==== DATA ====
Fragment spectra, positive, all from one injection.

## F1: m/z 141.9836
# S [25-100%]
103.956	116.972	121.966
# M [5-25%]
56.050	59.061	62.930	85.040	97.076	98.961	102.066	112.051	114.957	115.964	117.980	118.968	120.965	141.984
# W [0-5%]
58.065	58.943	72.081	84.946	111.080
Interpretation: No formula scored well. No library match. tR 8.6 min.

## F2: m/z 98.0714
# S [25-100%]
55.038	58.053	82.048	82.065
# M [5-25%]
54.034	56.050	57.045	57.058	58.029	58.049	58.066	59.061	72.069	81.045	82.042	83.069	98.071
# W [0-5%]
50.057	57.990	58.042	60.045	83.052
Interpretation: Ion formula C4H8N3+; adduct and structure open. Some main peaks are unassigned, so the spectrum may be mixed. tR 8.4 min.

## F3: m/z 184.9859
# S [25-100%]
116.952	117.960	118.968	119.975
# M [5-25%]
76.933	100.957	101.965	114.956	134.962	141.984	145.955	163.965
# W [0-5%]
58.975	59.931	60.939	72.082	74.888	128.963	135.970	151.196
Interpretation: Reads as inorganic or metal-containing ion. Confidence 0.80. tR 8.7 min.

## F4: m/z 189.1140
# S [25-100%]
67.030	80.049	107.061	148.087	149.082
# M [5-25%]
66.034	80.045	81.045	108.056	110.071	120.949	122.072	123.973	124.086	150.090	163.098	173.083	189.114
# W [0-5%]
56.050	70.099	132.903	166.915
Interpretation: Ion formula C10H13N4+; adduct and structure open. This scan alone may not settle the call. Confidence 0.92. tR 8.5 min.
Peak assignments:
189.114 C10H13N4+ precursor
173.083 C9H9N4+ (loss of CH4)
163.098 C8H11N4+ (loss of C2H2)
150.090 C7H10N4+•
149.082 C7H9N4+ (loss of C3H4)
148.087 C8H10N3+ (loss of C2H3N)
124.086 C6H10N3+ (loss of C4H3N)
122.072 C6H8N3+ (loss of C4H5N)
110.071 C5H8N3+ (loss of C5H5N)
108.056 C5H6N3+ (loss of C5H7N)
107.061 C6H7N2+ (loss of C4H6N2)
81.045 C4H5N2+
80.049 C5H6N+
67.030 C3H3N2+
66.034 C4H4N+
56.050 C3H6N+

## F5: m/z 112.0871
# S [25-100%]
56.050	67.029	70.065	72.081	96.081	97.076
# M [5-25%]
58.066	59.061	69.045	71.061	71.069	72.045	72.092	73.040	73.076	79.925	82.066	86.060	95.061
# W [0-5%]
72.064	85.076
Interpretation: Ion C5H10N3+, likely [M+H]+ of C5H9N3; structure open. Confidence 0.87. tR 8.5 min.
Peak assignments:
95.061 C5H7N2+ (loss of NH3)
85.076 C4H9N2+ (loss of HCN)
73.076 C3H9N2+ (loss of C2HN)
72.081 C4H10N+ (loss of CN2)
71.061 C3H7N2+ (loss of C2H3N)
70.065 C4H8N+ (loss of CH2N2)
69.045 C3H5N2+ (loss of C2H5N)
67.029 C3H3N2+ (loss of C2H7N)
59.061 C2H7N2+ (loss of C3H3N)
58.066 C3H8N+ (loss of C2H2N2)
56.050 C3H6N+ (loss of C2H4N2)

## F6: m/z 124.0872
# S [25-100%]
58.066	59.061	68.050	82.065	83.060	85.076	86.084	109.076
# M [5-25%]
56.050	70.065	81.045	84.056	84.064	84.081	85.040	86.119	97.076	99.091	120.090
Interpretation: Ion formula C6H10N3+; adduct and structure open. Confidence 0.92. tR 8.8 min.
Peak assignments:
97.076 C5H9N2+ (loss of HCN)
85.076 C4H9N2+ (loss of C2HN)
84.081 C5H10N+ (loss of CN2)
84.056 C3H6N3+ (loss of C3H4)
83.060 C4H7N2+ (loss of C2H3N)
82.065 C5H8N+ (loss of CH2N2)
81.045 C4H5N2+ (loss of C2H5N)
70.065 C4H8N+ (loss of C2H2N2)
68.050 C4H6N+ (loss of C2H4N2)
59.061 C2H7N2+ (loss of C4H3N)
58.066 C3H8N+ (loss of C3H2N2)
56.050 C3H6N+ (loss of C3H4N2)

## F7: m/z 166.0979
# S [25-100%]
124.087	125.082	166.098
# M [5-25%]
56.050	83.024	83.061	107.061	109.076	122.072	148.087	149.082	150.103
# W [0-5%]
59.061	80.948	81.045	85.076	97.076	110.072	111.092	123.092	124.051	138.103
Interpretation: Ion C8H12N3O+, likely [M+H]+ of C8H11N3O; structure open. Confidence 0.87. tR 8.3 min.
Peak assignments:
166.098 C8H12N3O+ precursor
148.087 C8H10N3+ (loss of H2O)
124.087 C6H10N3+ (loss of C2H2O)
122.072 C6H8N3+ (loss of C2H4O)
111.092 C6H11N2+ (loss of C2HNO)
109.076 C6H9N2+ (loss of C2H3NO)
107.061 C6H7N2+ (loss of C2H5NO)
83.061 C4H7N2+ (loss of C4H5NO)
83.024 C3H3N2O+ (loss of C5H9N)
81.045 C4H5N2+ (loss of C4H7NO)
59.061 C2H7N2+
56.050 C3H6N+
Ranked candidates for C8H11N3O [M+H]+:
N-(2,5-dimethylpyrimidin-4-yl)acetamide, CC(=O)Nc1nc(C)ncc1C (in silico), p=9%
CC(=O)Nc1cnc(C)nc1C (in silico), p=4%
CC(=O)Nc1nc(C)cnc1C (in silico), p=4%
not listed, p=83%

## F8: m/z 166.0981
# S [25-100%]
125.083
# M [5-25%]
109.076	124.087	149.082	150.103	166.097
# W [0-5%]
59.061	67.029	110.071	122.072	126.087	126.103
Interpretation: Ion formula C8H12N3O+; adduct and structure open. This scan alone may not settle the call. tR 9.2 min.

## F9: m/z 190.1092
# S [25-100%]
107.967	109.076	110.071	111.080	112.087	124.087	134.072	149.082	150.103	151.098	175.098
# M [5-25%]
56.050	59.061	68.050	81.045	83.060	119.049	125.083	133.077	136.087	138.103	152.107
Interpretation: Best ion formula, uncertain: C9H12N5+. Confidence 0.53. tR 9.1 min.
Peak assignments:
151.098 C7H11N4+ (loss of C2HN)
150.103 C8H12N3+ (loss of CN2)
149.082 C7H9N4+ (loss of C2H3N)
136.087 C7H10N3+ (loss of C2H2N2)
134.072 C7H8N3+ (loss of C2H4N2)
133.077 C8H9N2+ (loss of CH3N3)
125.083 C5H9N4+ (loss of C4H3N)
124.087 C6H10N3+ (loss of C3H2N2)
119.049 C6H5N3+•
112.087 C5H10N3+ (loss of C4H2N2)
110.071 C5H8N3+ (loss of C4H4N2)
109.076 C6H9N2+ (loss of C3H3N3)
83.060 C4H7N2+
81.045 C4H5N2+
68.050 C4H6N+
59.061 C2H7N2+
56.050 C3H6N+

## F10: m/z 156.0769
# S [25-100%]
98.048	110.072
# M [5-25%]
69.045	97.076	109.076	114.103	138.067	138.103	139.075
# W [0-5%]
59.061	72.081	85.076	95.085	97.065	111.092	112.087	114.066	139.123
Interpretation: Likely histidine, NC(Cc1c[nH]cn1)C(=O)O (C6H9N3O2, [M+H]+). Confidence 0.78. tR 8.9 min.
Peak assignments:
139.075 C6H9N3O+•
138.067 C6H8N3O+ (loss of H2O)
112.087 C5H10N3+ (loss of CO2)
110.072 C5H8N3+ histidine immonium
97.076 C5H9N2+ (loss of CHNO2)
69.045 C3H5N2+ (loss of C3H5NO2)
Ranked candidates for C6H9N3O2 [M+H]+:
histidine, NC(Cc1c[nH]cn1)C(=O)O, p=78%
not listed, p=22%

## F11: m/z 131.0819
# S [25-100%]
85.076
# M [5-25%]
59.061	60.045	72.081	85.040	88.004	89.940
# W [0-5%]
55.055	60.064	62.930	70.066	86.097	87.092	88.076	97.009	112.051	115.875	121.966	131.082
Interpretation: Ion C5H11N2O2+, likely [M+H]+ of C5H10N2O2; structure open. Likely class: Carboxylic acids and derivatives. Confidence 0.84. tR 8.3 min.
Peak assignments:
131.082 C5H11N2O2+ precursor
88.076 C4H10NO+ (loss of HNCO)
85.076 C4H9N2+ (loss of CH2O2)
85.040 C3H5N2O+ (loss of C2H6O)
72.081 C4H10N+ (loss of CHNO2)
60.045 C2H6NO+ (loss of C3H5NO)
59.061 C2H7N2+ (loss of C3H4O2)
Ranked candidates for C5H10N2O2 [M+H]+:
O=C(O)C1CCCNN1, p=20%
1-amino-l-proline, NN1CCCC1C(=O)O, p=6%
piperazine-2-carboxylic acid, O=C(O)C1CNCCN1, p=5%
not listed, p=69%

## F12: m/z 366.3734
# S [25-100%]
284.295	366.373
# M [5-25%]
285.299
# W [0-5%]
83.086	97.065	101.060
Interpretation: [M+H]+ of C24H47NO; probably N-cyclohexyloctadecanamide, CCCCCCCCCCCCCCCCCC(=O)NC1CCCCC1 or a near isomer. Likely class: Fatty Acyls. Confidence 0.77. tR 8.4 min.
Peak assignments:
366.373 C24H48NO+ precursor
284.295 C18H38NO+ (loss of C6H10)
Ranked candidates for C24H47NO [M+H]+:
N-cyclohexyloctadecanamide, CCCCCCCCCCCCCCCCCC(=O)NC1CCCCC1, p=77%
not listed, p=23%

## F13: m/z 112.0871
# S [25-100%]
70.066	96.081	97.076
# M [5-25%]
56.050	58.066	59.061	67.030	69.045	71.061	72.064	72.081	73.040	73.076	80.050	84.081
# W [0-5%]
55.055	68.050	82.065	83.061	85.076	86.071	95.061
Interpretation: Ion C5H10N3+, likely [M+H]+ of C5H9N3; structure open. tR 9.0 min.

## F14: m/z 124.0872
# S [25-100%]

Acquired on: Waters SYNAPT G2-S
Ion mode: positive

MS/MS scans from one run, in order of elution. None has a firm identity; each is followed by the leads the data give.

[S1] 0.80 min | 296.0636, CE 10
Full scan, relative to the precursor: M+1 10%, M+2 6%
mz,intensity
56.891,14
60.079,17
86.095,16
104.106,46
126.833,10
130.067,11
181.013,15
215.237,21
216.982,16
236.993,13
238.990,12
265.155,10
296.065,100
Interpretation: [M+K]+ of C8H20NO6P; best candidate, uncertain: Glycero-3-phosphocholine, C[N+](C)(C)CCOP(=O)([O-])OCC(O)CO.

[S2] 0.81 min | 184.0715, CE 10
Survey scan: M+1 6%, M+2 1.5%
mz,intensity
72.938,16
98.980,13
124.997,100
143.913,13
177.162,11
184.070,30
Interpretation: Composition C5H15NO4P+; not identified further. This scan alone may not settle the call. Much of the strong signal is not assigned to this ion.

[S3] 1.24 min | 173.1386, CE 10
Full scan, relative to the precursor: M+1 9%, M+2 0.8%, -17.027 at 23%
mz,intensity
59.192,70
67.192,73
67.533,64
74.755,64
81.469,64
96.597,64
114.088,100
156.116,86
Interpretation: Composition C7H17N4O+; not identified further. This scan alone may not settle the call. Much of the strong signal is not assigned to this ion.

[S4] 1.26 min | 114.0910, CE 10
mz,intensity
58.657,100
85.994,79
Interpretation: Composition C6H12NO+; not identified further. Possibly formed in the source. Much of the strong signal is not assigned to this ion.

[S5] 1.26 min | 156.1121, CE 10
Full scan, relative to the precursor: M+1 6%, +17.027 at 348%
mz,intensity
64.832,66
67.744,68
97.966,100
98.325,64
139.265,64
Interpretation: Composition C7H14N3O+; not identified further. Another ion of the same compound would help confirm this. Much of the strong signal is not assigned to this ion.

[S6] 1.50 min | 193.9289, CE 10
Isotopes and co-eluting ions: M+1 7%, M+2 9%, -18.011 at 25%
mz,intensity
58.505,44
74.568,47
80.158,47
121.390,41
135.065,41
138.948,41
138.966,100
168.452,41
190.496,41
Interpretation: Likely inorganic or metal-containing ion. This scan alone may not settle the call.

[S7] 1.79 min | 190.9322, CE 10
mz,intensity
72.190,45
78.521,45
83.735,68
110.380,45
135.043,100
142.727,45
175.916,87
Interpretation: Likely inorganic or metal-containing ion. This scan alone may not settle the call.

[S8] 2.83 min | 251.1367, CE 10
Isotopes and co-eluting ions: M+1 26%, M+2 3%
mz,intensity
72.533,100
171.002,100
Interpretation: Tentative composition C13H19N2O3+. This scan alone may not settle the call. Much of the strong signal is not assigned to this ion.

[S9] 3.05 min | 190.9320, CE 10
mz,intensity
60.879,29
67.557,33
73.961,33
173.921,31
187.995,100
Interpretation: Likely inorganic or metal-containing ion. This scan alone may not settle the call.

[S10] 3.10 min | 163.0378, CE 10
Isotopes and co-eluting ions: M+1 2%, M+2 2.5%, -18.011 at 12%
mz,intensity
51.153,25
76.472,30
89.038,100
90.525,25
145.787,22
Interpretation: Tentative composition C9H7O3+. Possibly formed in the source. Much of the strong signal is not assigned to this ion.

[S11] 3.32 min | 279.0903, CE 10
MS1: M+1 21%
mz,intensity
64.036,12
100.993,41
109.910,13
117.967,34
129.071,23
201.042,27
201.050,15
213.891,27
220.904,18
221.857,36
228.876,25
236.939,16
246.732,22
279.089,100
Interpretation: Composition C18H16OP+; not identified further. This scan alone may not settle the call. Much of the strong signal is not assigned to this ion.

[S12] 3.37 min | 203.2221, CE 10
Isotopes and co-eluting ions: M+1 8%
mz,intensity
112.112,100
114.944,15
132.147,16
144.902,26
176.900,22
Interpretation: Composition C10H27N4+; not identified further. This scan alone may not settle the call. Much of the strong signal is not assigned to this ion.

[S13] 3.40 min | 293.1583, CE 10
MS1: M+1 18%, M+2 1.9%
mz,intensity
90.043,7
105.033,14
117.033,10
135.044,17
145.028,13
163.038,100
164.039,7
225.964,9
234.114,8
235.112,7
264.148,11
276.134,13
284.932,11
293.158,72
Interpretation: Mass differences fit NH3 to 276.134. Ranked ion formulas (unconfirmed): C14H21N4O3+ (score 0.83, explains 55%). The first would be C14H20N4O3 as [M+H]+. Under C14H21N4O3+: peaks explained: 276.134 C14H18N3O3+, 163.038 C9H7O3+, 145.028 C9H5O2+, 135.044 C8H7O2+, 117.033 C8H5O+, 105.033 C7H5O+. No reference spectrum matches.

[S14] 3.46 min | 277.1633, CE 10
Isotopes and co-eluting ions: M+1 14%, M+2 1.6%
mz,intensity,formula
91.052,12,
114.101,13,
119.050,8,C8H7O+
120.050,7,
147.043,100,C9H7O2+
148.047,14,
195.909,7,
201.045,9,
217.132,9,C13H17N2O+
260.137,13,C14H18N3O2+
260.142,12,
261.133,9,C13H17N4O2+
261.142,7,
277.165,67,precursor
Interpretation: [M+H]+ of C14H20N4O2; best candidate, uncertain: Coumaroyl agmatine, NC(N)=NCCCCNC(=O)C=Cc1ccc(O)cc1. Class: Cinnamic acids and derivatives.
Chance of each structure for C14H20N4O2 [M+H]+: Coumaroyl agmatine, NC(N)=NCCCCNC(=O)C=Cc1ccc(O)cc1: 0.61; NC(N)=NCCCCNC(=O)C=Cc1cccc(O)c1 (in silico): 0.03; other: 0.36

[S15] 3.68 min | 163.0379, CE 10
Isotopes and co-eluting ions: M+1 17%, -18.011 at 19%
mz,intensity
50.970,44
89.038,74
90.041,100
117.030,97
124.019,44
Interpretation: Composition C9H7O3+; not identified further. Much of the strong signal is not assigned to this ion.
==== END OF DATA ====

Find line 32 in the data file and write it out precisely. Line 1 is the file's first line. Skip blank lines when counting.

56.050	70.099	132.903	166.915